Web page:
“I worry about turning back into the person I was before,” Mountain said. “Being angry all the time, not understanding why I was so unhappy all the time… there's going be an extra layer of anger and fear on top of that if I have to go back.”

Kristopher Carden has lived in Missouri his whole life. The idea of moving out of state is “terrifying” but could be the only option to continue to receive gender-affirming care for himself and his fiance he said.

“Columbia has been the only place that I would consider a home,” he said. “And that's even feeling like it's being taken away…this is where my family is, this is where my only friends I have are.”

He said restrictions could impact the mental health of the transgender community too.

“People aren't as open to being out anymore because it's scary,” Carden said. “Most of the people I surround myself with are within the community and everyone basically been, I guess going back into a hole, it feels like we're losing progress.”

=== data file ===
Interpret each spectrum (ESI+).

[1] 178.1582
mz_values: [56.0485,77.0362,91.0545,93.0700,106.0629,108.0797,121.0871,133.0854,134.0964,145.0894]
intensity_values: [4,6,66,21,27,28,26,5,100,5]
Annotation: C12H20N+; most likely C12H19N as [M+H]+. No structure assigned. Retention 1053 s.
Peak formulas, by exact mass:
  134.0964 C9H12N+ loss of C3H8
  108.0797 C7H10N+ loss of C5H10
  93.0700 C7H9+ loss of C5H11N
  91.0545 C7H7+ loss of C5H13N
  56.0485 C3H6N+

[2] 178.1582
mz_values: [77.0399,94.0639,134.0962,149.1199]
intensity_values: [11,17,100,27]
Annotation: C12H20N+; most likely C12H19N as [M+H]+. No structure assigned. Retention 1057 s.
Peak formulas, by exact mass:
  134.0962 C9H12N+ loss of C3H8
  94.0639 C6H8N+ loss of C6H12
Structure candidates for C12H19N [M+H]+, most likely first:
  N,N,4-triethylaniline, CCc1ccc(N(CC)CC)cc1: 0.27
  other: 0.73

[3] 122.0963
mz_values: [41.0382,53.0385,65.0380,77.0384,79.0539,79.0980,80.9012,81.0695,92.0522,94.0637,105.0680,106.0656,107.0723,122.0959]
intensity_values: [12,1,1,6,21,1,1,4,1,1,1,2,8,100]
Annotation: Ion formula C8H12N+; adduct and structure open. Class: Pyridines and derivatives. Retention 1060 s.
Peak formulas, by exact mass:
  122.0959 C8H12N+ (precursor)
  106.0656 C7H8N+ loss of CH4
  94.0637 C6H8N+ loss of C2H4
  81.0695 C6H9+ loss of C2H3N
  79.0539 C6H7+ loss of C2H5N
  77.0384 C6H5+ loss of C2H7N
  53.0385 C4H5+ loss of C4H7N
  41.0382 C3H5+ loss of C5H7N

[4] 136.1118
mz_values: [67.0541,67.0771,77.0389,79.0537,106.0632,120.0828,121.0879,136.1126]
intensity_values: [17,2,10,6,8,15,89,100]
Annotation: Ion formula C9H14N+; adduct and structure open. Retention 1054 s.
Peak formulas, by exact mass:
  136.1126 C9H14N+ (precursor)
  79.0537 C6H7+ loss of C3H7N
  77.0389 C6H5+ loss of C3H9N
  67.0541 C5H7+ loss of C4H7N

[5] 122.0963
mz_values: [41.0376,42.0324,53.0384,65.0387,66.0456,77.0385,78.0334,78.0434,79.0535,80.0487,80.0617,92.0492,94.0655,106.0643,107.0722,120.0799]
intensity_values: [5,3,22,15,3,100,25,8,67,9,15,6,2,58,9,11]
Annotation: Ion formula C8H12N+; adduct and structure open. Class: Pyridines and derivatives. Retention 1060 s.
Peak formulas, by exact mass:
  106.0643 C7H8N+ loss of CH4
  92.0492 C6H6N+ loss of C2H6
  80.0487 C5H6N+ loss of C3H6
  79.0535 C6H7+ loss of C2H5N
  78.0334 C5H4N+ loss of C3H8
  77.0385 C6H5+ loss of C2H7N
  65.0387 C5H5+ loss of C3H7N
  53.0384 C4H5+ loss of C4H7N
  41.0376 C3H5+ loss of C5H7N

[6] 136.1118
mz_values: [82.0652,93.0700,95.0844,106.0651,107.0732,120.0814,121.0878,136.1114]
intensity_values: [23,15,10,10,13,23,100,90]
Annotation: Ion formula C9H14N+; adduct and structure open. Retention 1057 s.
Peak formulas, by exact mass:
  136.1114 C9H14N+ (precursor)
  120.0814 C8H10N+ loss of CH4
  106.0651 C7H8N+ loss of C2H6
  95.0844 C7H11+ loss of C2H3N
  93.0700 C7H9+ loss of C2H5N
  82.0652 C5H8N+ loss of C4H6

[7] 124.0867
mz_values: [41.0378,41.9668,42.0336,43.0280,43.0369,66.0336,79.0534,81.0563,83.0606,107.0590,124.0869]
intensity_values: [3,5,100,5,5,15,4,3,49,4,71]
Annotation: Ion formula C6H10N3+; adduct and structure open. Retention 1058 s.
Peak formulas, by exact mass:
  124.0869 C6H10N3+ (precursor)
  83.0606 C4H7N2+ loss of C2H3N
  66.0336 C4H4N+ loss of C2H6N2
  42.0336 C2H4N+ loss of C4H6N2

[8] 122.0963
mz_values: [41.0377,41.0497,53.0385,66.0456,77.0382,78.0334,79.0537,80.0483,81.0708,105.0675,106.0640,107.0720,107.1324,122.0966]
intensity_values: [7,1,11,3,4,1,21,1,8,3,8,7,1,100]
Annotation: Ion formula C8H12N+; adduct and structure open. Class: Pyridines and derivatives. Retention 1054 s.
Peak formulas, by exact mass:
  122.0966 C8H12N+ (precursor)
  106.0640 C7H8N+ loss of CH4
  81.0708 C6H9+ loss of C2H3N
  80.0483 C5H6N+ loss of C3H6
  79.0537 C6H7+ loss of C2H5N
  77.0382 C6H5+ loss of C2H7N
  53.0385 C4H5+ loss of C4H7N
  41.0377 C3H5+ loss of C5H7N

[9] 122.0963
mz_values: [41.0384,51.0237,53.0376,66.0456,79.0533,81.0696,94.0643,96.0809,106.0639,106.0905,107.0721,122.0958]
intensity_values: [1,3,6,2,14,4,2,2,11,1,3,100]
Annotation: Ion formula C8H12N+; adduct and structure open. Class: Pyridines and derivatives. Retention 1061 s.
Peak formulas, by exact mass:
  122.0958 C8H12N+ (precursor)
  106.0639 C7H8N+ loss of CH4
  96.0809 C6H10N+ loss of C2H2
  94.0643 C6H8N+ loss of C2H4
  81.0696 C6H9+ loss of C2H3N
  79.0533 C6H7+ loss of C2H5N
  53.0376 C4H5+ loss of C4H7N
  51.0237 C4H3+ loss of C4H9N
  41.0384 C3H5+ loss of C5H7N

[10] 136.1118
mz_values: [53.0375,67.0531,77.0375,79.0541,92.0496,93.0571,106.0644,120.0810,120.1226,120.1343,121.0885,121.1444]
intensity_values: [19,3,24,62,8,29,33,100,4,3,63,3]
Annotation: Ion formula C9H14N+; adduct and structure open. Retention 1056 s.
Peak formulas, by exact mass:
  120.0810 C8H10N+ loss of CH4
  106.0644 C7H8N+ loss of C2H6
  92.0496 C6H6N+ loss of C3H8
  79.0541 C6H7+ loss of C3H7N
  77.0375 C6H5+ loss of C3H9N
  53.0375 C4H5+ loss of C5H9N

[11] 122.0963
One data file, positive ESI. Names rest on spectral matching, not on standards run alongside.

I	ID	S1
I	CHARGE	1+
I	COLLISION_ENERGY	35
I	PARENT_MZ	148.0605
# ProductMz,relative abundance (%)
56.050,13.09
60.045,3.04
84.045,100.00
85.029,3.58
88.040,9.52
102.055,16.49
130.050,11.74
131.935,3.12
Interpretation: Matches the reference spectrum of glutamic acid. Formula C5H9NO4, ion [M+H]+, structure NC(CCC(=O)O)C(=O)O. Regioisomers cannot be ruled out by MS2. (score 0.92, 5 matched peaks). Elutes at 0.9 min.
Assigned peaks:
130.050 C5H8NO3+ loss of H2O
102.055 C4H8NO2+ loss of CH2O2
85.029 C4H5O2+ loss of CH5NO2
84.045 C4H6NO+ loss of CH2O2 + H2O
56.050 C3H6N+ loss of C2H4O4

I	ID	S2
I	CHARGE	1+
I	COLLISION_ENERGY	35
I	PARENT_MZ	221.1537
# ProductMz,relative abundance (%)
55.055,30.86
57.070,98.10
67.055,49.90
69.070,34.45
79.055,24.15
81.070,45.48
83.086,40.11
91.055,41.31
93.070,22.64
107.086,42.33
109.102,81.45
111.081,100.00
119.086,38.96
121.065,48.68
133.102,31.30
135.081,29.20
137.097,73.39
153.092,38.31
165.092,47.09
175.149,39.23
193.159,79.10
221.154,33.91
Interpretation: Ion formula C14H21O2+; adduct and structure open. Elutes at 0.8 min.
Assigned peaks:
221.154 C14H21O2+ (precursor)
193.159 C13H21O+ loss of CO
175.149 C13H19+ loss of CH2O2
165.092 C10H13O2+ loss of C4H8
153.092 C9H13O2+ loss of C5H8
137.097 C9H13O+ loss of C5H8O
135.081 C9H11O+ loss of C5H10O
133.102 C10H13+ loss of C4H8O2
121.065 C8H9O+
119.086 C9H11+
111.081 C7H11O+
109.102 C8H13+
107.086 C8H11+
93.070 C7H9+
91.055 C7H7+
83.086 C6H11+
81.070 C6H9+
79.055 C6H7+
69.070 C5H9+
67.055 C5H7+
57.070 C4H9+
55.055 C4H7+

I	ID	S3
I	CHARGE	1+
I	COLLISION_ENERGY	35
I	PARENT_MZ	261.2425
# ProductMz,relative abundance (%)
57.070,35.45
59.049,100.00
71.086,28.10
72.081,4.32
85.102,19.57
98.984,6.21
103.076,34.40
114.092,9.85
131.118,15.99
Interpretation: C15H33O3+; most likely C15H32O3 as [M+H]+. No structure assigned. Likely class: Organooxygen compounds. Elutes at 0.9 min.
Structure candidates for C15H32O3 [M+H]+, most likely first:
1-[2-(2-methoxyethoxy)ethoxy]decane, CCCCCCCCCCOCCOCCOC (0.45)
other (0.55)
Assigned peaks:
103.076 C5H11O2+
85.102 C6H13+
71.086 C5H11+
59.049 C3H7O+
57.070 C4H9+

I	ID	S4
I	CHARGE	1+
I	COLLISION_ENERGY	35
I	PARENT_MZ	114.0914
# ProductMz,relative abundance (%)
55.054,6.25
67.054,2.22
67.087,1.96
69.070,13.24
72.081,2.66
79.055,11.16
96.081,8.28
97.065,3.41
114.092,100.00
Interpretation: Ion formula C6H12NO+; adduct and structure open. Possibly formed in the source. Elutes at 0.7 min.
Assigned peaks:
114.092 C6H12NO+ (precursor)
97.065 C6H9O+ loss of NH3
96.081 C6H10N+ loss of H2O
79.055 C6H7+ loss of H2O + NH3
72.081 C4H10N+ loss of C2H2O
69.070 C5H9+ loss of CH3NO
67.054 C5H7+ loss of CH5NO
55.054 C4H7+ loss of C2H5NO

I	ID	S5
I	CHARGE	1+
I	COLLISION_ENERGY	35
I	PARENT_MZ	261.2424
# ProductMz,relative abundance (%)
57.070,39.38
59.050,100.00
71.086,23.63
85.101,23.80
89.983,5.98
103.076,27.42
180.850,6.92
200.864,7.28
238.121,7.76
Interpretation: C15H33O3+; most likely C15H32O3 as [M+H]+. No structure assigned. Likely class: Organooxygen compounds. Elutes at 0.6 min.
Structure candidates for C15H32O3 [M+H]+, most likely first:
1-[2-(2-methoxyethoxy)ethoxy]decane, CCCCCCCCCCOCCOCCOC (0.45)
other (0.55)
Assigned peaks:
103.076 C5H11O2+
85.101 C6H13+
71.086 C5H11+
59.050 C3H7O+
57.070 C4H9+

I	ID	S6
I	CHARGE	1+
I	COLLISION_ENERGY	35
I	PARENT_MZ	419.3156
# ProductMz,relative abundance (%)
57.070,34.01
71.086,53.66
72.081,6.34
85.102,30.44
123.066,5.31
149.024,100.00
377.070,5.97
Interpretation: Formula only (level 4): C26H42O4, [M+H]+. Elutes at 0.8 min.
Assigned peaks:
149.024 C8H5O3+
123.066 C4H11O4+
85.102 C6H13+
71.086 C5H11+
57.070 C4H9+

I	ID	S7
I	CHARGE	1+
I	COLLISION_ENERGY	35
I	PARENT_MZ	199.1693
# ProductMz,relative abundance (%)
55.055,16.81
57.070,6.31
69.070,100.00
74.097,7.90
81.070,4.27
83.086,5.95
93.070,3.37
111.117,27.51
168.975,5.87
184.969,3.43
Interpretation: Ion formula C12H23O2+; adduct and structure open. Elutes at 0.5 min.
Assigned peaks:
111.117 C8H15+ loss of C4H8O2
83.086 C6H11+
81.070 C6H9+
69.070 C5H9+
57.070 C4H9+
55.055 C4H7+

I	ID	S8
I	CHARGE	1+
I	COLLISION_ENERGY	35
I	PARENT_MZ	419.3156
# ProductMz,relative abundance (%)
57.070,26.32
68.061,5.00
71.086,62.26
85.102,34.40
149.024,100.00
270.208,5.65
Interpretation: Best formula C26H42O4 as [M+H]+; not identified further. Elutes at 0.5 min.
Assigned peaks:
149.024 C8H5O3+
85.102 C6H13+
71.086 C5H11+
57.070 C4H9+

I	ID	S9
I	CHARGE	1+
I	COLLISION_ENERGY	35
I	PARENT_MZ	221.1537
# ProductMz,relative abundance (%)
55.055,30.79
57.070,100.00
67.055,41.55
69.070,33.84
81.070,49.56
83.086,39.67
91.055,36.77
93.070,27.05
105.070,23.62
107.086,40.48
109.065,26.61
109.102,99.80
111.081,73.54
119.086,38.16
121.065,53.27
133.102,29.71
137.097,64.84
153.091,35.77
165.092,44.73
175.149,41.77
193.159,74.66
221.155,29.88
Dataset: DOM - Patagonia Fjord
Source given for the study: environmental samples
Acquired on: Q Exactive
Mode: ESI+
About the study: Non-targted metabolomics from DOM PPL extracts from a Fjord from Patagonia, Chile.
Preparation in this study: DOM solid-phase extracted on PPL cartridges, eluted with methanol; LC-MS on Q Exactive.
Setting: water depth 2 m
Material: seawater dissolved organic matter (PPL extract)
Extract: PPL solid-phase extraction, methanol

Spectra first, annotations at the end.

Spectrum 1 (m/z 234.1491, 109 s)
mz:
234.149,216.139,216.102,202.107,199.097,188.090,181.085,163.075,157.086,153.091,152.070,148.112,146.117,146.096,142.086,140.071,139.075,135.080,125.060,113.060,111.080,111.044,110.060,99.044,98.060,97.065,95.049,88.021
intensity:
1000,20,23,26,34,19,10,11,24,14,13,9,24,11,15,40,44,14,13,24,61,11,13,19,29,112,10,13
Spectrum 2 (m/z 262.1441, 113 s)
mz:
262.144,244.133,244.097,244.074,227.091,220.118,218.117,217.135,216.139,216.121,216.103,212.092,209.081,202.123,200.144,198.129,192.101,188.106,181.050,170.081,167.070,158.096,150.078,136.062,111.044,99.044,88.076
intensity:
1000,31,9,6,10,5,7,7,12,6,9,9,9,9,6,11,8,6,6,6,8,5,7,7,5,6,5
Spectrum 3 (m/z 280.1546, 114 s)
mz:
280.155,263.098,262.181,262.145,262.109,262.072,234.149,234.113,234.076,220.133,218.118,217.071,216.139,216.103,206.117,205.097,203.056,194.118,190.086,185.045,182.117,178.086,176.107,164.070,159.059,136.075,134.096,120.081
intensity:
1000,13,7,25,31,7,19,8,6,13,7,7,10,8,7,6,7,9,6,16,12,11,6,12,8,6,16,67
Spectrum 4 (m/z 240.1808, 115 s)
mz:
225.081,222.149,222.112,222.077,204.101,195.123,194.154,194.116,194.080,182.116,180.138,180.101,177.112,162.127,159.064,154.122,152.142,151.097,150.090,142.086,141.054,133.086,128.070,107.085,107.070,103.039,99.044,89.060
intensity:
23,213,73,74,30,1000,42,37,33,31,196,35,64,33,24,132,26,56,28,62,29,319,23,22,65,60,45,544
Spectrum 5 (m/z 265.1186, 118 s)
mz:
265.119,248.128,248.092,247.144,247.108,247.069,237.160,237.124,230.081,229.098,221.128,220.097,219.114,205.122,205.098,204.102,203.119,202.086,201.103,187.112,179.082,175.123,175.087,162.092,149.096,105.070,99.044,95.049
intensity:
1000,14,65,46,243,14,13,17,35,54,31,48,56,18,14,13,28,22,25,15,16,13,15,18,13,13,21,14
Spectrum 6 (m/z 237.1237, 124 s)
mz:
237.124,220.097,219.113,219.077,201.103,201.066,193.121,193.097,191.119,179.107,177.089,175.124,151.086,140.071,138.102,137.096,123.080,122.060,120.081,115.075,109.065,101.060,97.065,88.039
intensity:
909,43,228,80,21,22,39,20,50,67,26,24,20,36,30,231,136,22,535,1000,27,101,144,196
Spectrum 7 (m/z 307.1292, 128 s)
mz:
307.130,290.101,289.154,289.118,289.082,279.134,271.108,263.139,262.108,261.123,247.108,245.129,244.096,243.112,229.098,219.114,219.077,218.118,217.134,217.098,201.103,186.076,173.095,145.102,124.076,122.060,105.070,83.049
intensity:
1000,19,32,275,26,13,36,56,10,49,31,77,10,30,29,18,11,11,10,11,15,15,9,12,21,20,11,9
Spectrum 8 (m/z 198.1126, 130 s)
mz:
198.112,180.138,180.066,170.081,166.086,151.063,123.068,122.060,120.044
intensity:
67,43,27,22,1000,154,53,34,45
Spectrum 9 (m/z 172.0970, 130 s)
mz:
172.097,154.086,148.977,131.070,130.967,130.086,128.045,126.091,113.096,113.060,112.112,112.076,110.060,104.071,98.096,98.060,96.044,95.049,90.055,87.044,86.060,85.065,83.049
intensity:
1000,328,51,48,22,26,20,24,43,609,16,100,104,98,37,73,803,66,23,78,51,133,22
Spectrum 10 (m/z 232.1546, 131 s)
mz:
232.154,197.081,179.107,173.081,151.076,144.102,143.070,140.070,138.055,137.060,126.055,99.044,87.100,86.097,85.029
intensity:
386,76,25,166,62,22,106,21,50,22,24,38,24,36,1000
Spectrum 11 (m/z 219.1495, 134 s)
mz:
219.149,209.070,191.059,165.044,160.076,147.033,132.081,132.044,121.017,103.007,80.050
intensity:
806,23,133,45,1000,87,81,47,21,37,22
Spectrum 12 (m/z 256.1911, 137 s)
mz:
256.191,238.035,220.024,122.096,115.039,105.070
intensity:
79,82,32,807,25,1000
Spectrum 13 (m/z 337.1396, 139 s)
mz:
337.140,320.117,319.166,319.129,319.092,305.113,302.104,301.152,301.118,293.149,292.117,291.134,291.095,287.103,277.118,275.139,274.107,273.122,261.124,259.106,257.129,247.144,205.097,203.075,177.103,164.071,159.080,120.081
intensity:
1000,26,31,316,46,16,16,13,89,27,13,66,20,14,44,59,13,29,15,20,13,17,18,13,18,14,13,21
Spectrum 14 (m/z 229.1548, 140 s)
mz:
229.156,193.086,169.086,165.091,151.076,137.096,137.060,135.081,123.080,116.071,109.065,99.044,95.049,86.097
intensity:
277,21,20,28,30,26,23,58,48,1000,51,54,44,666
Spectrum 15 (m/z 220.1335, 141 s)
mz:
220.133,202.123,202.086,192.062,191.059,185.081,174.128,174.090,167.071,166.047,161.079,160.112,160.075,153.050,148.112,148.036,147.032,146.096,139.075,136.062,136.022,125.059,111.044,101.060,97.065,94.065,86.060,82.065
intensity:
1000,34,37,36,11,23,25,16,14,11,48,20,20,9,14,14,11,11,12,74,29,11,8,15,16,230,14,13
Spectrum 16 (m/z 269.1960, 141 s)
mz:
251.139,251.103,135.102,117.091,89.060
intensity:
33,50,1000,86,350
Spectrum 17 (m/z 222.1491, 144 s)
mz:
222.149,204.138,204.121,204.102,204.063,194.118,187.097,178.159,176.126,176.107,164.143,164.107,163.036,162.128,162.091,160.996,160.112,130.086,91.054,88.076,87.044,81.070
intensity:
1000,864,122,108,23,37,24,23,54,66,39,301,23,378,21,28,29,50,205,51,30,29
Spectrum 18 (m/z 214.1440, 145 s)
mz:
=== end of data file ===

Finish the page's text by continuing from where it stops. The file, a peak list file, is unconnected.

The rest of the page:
For others though, leaving the state isn’t an option.

“We have a lot of roots here in Columbia,” Nancy Wright said. “I'm raising five kids… I’m a mom. I care about my babies and I’m going to fight for them.”

Wright’s 16-year-old leans non-binary, transmasculine and genderfluid. For the past year and a half, Wright and her child have been working with a therapist and endocrinologist toward getting on testosterone.

However, restrictions from the emergency rule could push back the process further. Wright said news of the rule took a toll on her child’s mental health. Over the next few months, she added she worries for the 16-year-old’s “heart and their mind.”

“It's really terrifying and I don't want any other parent to have to feel that,” Wright said. “We love and we grow and we help to like nurture and create these beautiful creatures. I strongly feel that if my kid can get HRT, it will really help reduce their physical dysphoria, reduce their depression and anxiety and increase their comfort and their success.”

Mountain said they were in a similar situation, uprooting her kids from school isn’t an option. For now, there’s a countdown until the rule goes into place.